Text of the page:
Dog Vaccination: Why Should I Vaccinate My Dog? Against What Diseases?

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For a few months, the number of people refusing to vaccinate their pets in the United Kingdom and United States has increased to the point where veterinary associations are becoming concerned.

 

The reason for this phenomenon is due to the anti-vaccination movement which is already very widespread in the USA and suggests that vaccines could be responsible for your dog developing autism.

 

1. Could my dog be autistic?

 

The theory that links vaccines to autism in children dates back to 1998, following a study published in English newspaper, The Lancet. The study has since been proven to be fake with the author, Andrew Wakefield, being discredited as a doctor.

 

However, the theory still lingers today with many transferring it onto dogs.

 

chien autisteSource: Sharon Veterinary Clinic

 

However, as the British Veterinary Association explains:

 

There’s currently no reliable scientific evidence to indicate autism in dogs (or its link to vaccines). Potential side effects of vaccines are rare and outweighed by the benefits in protecting against disease. 

 

When interviewed by the Brooklyn Paper, Stephanie Liff, a vet, confirmed this:

 

We’ve never diagnosed autism in a dog. I don’t think you could.

 

She then explained that most of the trends seen in veterinary medicine stem from those seen in human medicine and that owners tend to want to apply the way they treat themselves, to the way they treat their pets.

 

2. Why should I vaccinate my dog?

 

Vaccinations are essential in protecting your pet. Not only do they prevent them from certain diseases but they also protect humans from getting them to, in what is known as zoonosis.

 

It is also much harder for a dog to avoid getting certain diseases than it is for them to be vaccinated. In particular because feeding your dog differs greatly from feeding yourself.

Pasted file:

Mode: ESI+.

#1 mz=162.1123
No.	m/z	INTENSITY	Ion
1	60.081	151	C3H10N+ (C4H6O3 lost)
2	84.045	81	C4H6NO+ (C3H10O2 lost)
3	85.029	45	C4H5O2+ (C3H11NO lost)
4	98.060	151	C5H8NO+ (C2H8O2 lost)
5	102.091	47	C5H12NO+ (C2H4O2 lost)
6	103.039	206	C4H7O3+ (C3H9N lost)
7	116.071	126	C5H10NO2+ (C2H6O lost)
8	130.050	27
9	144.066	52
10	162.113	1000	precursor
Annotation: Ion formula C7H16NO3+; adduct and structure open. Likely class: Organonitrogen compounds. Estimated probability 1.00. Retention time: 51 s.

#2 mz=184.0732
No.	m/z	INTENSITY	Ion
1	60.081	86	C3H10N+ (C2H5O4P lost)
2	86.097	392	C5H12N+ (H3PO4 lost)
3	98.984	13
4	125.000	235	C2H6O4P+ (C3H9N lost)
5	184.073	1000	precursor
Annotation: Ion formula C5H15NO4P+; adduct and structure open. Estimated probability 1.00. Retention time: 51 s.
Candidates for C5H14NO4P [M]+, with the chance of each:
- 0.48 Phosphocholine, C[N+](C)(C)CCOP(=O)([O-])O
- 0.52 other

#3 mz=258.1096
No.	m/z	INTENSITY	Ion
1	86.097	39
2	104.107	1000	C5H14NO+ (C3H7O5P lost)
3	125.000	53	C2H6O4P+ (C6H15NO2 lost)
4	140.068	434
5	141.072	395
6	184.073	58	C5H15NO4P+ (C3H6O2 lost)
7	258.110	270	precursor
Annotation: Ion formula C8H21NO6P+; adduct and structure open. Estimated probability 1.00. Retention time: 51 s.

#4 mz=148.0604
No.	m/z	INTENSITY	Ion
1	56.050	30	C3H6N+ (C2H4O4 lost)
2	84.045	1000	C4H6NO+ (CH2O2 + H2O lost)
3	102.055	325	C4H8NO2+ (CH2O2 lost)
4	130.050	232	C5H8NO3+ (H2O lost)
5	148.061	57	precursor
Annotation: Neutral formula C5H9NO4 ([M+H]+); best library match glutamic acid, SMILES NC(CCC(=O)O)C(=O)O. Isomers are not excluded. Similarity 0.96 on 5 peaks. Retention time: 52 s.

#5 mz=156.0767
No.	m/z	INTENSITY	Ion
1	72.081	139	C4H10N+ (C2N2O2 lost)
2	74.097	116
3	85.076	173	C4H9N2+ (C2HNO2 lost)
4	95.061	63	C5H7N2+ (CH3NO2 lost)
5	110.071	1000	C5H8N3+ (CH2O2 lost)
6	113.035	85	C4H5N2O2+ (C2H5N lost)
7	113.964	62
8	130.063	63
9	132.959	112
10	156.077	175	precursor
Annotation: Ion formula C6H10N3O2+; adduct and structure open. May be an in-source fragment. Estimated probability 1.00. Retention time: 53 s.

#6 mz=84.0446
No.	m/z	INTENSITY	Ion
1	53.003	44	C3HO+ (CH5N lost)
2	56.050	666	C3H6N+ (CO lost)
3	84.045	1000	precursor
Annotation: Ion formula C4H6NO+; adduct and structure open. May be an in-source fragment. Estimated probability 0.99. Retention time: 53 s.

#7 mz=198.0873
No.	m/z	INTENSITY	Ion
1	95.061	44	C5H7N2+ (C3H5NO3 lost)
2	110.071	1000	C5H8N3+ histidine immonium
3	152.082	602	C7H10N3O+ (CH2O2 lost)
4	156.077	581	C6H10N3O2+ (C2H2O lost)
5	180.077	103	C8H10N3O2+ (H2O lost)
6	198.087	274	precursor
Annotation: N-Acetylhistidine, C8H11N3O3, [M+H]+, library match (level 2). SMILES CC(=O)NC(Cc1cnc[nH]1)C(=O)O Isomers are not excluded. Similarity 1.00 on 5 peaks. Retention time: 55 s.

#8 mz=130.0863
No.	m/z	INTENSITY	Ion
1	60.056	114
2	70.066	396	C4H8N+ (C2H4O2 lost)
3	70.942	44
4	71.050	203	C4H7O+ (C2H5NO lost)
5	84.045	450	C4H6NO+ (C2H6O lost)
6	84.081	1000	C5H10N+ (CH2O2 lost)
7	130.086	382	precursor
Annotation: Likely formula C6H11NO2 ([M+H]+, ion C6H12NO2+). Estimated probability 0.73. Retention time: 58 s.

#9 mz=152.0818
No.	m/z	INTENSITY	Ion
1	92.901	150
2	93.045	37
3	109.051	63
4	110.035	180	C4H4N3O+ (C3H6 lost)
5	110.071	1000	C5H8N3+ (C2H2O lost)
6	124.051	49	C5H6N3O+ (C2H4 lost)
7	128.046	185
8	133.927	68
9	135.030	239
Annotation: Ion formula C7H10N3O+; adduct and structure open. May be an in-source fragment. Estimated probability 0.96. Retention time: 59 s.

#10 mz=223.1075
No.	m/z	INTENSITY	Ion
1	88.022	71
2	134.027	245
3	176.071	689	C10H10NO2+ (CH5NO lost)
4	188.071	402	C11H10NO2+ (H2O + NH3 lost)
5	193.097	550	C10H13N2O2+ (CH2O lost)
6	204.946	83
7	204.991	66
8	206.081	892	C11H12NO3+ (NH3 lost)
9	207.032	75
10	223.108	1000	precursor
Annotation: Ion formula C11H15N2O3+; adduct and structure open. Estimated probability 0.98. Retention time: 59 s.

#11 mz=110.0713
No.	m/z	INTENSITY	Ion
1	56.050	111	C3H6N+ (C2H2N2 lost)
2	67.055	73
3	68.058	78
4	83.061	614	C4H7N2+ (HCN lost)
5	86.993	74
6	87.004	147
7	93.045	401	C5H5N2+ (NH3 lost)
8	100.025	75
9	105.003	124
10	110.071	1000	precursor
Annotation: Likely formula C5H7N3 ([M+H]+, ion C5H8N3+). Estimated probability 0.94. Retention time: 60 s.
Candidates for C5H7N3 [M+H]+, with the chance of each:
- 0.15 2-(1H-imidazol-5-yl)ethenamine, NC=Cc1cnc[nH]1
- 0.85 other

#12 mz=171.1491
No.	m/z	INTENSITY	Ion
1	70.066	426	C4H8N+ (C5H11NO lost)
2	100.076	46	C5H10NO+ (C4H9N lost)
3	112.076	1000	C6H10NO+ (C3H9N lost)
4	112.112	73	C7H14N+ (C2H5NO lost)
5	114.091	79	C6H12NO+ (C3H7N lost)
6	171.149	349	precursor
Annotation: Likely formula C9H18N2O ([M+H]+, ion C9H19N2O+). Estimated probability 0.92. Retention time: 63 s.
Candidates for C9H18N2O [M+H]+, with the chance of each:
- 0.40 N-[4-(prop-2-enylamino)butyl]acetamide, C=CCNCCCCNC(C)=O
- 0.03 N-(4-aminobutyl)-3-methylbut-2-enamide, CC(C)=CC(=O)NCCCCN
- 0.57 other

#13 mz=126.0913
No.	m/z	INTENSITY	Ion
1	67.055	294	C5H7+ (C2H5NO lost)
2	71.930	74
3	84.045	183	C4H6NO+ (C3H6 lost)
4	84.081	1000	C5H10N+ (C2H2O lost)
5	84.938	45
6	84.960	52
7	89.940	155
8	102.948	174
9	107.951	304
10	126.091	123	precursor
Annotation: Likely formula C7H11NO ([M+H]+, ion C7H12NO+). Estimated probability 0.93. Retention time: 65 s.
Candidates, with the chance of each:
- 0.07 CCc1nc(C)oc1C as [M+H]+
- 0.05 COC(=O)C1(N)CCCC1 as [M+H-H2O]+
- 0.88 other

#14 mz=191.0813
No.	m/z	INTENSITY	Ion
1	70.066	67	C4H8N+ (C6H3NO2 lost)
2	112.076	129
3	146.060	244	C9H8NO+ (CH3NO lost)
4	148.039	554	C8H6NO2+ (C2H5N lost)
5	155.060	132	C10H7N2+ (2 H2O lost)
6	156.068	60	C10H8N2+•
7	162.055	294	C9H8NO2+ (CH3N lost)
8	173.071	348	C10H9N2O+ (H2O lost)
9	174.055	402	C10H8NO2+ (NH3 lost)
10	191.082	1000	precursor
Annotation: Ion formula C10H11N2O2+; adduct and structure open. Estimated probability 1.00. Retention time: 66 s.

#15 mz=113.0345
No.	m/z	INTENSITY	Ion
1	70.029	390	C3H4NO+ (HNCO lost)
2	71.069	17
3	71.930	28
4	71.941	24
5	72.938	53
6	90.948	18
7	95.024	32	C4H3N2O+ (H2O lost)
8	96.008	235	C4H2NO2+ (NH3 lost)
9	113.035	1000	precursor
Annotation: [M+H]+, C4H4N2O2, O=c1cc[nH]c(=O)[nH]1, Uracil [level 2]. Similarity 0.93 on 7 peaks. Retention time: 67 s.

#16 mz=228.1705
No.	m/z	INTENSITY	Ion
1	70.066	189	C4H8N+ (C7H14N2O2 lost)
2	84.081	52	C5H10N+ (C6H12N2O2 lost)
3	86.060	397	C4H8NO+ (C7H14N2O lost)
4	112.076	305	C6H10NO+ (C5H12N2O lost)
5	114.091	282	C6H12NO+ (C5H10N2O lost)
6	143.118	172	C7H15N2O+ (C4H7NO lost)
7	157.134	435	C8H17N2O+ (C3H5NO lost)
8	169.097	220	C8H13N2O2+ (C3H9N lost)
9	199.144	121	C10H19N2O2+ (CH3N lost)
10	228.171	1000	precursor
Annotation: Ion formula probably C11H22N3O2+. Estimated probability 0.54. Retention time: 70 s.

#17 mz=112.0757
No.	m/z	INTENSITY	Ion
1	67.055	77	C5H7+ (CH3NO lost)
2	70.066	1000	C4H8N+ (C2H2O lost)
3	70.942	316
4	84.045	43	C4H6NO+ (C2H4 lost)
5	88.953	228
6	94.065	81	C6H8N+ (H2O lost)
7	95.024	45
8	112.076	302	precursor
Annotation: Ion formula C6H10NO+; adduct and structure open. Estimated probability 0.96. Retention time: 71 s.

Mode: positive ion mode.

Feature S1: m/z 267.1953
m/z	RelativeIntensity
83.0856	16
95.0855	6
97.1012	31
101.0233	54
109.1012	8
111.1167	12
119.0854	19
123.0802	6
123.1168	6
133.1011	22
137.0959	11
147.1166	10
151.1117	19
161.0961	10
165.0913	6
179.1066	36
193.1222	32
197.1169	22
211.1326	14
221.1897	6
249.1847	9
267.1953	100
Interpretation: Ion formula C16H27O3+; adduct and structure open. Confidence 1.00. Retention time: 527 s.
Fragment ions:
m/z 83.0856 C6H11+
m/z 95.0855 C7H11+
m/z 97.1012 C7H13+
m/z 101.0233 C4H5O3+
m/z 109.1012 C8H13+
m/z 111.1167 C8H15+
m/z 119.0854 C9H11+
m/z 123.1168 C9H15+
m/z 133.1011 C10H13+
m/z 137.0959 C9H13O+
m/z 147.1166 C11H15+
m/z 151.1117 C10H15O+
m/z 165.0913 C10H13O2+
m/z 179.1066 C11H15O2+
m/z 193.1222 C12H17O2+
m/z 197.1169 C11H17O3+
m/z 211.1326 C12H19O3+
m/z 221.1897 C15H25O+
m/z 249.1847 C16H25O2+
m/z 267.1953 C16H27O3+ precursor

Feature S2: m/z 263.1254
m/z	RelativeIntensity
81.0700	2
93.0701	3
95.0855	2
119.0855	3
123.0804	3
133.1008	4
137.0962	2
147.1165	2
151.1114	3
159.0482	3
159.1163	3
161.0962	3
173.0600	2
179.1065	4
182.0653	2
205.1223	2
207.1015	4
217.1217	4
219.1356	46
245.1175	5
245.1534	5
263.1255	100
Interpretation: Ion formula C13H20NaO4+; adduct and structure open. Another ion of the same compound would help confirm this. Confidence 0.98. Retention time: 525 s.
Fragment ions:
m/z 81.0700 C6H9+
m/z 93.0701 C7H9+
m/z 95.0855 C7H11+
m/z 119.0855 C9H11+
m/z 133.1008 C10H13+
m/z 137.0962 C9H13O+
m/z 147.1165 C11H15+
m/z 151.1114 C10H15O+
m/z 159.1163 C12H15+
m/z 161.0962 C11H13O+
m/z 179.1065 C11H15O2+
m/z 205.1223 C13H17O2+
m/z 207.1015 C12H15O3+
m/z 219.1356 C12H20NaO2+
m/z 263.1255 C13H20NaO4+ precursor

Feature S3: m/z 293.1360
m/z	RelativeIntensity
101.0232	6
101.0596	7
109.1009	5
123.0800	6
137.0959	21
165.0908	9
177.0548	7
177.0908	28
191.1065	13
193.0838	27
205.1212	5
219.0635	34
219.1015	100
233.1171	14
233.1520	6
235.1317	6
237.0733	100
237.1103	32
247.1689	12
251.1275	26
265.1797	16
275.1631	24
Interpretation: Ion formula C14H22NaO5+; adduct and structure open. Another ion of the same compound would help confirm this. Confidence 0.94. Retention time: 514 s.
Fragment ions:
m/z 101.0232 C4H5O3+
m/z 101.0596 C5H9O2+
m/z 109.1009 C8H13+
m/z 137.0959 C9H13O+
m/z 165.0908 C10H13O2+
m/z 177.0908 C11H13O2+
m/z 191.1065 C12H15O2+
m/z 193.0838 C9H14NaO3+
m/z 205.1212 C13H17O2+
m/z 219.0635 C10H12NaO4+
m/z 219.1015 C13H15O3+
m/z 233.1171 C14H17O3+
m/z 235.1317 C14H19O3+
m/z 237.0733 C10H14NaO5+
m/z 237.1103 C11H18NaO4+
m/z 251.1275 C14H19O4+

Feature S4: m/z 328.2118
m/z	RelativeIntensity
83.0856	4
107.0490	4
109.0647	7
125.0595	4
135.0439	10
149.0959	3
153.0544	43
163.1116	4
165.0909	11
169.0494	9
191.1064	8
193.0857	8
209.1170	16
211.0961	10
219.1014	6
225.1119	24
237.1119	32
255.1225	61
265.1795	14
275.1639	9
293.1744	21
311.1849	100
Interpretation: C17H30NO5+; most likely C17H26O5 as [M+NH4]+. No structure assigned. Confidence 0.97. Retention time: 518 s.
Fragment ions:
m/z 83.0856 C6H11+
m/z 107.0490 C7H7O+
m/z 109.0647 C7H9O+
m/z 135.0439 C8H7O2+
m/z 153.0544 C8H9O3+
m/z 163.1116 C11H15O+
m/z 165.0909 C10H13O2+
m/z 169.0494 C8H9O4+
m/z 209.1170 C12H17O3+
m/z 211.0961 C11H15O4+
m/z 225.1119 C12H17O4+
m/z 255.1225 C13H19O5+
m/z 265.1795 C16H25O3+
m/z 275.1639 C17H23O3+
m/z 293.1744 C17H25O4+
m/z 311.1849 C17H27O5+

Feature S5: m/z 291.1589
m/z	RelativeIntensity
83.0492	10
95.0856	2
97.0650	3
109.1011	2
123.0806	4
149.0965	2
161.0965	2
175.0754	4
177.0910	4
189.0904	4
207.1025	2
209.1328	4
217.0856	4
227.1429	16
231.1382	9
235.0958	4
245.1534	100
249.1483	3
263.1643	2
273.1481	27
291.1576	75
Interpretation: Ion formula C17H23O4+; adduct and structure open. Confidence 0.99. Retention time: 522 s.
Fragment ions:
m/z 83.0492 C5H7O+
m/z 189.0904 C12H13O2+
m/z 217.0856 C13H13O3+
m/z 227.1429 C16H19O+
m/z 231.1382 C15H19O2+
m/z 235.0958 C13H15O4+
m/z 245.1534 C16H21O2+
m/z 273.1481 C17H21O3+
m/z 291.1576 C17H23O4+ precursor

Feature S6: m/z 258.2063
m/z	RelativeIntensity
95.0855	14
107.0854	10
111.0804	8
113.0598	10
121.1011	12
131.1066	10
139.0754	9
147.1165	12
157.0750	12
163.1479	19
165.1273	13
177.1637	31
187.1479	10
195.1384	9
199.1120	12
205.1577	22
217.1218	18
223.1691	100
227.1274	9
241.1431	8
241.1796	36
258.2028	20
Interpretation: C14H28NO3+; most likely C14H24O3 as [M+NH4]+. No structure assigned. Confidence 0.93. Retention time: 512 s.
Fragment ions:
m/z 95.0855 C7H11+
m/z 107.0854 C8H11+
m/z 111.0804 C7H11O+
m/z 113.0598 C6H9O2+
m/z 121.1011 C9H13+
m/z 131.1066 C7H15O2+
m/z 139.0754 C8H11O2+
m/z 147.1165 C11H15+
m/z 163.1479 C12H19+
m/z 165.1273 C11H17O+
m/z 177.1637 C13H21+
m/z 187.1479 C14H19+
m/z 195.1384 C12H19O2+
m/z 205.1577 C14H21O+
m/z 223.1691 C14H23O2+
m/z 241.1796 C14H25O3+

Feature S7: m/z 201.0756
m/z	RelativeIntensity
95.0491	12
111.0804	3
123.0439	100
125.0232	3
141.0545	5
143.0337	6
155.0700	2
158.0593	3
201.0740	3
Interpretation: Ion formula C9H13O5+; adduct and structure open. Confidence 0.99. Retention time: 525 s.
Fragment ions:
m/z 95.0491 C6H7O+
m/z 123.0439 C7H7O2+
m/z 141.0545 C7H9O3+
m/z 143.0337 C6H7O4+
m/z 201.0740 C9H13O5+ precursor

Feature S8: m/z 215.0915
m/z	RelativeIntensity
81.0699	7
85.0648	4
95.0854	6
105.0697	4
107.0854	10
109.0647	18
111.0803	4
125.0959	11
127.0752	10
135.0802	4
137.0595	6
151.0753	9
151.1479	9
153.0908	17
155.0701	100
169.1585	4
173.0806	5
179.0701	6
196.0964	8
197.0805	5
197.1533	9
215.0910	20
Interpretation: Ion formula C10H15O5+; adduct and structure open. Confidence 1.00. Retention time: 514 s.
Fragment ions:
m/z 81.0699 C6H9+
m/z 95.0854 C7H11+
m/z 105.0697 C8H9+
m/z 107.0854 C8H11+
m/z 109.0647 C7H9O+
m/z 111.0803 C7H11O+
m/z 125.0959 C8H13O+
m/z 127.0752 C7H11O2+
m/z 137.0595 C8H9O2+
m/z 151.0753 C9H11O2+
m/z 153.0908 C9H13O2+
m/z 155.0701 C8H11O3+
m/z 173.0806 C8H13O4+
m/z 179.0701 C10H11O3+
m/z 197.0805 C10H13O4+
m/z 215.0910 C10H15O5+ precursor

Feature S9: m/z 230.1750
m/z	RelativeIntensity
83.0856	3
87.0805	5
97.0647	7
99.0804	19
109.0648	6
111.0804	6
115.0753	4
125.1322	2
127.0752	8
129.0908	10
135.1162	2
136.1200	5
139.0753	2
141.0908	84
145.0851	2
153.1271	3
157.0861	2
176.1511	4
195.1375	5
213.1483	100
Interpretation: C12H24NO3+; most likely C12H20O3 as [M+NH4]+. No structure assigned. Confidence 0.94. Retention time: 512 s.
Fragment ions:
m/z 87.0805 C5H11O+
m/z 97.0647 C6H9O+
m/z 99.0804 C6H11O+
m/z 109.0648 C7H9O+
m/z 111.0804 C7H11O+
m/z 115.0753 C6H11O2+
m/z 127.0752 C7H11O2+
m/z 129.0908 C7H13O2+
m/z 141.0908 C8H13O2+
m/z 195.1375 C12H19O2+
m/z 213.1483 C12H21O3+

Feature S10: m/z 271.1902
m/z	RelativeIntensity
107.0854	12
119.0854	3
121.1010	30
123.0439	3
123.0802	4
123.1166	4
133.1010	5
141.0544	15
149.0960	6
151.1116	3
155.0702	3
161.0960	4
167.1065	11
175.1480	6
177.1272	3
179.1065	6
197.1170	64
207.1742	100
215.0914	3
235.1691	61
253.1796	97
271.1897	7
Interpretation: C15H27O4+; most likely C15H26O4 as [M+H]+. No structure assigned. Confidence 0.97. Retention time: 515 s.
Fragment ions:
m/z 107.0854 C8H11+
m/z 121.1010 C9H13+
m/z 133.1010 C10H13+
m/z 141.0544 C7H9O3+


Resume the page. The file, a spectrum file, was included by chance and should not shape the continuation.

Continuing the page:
maladies chienSource: Omlet

 

According to Stephanie Liff, the fact that dogs eat each other's or other animal's poo, for example, greatly increases their chances of catching a disease.

 

According to Liff, there are "more diseases that could be prevented by vaccination than reasons not to do it".

 

3. The different vaccines for your dog

 

In America, there are some states that require dogs to have certain vaccinations, such as the rabies vaccine. Mississippi, for example, mandates that every dog over 3 must be inoculated.

 

The main vaccines recommended to look after your dog's health are the following:

 

  • Canine Distemper: a deadly disease for which there is currently no treatment.
  • Canine Hepatitis: a disease of the liver, transmitted through contact with other affected dogs.
  • Leptospirosis: a fatal disease that’s transmitted by certain rodents and is also very contagious.
  • Parvovirus: a very contagious and deadly virus that attacks the intestines and heart and is more common in young dogs.
  • Kennel cough: a common kennel disease that can quickly turn into pneumonia.
  • Leishmaniasis: a disease transmitted by a fly or mosquito bite which attacks the dog's organs and immune system.
  • Piroplasmosis: a disease transmitted by ticks.

 

A puppy can be vaccinated from 2 months onwards, when they are weaned. Before this, they are protected by antibodies in the colostrum and maternal milk. Make sure you don't forget their check-ups so they are continuously protected.

 

Source : The New York Times / Brooklyn Paper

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